One of the things that was imperative in me getting and staying sober was getting a sponsor. In early recovery, I often heard “did you get a sponsor yet?” So when I was a couple weeks sober, I got one and she was amazing. She was exactly what I needed at that time. She was there for me, took me through the steps andshe got me I could tell her anything and not feel judged or ridiculed. I’ve switched sponsors a few times, as I’ve moved around a bit, but I’ve always had one and each one of those women have been lifelines for me. I don’t know where I’d be without them.
I came to my first AA meeting to get my court card signed for my second DUI. I didn’t go there because I wanted to. However, I kept coming back, and very early on in my recovery, I liked going to meetings. They spoke my language and understood me. I found my tribe in AA. My closest friends and confidantes are all from AA. I met my husband at an AA meeting (not sure I would recommend that, but that’s a whole other conversation). In moving around a lot in sobriety, I’ve been able to walk into any meeting in any part of the country and feel “at home,” as we like to say. It’s an integral and sustaining part of my recovery, and I’m forever grateful to the rooms of Alcoholics Anonymous.
Early on in recovery, a lot of women would give me their phone numbers and tell me to call them. I thought to myself, “Why on earth am I calling you? What is in it for me?” That’s how I thought about most things before I got sober: what do I get out of this? I soon realized picking up that 100-pound phone was the best way to get out and share what was going on with me. It was a mini-meeting. Today I talk to at least two women per day about what’s going on with me and vice versa, and it's been a lifesaver for me. A few years ago I wanted to drink. I was having a very bad time in my life and just said, “F*&K this noise — I wanna drink.” I called my sober bestie and she came right over and picked me up and took me out for coffee. I didn’t drink that day. The colossal problem I had at the time took care of itself, and I didn’t need to drink over it — because I called someone.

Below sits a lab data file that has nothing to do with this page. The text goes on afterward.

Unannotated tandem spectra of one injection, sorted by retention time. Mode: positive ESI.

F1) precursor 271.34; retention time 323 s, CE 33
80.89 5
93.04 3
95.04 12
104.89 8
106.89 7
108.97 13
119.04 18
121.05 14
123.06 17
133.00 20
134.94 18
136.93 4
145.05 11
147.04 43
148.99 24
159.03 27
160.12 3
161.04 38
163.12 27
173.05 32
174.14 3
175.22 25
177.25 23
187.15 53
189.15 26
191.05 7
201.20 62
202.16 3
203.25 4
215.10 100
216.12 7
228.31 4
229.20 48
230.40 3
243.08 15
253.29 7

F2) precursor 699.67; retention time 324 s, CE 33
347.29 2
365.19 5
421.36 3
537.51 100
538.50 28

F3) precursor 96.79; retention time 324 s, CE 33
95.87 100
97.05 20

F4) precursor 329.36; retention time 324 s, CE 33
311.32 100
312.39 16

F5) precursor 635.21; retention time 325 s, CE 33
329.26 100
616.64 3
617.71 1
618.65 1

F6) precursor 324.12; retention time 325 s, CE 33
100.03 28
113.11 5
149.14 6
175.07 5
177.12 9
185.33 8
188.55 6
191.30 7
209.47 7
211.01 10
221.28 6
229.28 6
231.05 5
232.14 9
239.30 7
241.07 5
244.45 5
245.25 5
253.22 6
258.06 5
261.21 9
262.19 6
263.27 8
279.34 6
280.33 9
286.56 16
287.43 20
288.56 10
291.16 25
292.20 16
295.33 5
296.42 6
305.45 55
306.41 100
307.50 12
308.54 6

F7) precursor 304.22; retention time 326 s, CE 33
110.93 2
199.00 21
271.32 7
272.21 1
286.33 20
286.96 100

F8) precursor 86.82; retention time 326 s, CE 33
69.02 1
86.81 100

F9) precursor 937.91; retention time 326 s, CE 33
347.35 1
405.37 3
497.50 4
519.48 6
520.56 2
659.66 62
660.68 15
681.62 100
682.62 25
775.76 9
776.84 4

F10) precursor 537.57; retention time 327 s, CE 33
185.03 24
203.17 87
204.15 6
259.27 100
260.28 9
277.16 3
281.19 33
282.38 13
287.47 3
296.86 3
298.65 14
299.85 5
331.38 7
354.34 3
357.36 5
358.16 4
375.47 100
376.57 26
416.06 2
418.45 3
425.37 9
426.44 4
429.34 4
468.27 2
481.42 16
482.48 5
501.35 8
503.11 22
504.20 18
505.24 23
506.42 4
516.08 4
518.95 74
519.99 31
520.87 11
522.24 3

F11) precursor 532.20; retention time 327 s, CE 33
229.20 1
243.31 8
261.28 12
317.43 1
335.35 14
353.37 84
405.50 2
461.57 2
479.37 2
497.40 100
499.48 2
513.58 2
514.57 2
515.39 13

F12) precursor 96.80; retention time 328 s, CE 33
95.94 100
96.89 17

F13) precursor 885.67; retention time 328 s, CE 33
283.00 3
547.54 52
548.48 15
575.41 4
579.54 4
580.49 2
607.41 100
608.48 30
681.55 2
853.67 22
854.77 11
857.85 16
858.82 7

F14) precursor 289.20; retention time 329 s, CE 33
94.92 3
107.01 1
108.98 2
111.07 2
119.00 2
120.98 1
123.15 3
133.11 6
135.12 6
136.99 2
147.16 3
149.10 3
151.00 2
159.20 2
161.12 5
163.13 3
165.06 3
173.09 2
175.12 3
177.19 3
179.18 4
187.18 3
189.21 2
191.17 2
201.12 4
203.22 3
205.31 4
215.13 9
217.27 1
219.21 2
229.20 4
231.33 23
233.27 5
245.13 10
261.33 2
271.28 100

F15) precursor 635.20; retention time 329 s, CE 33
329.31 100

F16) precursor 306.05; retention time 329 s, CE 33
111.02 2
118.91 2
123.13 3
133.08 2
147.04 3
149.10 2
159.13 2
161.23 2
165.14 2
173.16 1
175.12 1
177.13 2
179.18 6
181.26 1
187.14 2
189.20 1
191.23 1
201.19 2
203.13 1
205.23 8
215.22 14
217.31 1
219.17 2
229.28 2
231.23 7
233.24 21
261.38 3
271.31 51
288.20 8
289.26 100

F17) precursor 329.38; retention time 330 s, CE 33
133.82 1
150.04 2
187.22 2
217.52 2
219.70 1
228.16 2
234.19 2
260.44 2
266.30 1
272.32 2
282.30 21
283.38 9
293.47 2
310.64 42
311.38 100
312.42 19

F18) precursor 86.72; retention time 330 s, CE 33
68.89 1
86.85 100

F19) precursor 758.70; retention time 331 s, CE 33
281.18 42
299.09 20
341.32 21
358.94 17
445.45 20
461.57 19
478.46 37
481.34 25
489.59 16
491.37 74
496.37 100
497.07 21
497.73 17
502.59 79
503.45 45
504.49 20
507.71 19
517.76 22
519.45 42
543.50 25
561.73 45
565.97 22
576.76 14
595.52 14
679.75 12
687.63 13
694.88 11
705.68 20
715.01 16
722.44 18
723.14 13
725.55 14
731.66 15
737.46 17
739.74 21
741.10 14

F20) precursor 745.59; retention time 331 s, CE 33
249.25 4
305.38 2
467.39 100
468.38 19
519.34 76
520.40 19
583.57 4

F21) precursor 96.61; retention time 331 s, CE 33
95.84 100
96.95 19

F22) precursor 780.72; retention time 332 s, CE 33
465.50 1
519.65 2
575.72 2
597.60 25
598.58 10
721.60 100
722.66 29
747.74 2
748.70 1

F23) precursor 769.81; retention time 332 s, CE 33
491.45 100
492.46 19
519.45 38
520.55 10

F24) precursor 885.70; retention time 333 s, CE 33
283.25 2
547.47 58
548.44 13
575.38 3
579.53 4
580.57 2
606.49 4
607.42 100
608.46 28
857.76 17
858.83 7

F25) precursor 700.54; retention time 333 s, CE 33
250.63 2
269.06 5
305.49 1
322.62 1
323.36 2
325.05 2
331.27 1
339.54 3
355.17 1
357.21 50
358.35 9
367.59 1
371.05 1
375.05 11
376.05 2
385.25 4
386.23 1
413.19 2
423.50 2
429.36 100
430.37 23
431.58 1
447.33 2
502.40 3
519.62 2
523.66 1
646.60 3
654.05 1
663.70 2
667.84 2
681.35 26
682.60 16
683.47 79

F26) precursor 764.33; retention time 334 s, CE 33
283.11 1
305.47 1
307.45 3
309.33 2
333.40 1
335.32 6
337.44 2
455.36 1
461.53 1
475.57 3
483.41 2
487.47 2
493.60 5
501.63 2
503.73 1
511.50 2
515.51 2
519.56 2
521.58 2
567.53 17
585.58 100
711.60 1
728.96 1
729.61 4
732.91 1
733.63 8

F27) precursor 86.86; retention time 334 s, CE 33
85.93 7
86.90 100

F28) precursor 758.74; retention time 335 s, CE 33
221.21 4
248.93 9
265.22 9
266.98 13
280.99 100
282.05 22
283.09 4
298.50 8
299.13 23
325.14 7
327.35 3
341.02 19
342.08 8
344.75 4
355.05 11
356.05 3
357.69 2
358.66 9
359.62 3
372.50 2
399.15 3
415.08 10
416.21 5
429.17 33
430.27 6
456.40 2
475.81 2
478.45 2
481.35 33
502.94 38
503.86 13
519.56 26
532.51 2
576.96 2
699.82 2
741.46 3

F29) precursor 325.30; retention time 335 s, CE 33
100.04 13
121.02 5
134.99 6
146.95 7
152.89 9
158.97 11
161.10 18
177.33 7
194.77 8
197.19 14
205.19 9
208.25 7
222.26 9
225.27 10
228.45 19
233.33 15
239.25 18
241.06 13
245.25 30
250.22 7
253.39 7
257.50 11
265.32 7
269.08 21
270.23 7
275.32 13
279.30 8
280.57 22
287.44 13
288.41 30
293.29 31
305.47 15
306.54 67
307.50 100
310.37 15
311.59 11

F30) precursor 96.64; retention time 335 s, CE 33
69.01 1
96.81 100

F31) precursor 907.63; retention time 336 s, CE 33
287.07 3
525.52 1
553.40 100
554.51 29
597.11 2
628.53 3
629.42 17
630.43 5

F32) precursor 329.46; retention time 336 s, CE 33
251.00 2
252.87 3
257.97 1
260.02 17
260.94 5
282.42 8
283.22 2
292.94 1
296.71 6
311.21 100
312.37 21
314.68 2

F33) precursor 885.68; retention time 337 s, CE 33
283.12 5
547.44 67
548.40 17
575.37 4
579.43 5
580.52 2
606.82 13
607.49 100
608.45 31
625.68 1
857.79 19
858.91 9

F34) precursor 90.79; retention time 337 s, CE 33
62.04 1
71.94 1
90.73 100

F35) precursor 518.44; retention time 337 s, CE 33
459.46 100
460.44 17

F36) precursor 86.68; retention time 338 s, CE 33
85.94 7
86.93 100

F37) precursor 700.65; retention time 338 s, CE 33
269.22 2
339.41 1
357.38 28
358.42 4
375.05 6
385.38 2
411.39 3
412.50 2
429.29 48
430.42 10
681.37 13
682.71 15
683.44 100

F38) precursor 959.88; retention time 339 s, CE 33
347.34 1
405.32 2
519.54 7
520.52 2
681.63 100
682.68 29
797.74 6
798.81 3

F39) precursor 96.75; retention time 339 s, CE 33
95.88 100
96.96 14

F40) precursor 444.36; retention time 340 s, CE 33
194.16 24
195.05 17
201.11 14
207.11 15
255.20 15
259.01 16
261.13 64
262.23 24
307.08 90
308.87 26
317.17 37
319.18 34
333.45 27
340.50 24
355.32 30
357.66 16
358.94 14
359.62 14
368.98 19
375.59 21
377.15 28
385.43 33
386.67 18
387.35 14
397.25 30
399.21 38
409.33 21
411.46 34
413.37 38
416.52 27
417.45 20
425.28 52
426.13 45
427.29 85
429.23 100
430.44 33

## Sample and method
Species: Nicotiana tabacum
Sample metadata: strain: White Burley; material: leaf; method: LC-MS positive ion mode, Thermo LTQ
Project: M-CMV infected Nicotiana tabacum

Prayer & Meditation
An important part of my daily serenity comes from prayer and meditation. Besides the fact that it’s part of the Twelve Steps, it’s now just a normal part of my daily life and routine. Every morning (or most), I read from a couple spiritual books, pray, and then take about 5-7 minutes to meditate. Each evening I say a quick prayer and thank God for keeping me sober. That’s it. The simpler I keep it, the easier it is for me to maintain.
I admit getting sober wasn’t that much fun, but the benefits of being sober and living a life with freedom and unlimited possibilities are so amazing it's almost too difficult to put into words. During my first year of sobriety, I was asked to go see one of my favorite bands — however, now I was sober. How was this experience going to be? I was apprehensive and scared, and hoping I’d have as much fun as I’d had pre-sober days. I went and it was amazing — I didn’t have to worry about making sure I had enough to drink, how much money I was going to spend or losing my friends at the show, or worse yet, driving home wasted after the concert. I was able to be present and participate in the concert and enjoy the moment.
Getting sober and staying sober are two different animals. I truly believe sobriety is a gift, because when I’ve had a shitty day, I wanna go drink. I’d be lying if I said I don’t think about drinking, because I do. I don’t know why I haven’t had a relapse. I can’t explain that, but what I can explain is that if I keep doing the daily things listed above, I am pretty sure I will have a decent chance of staying sober that day.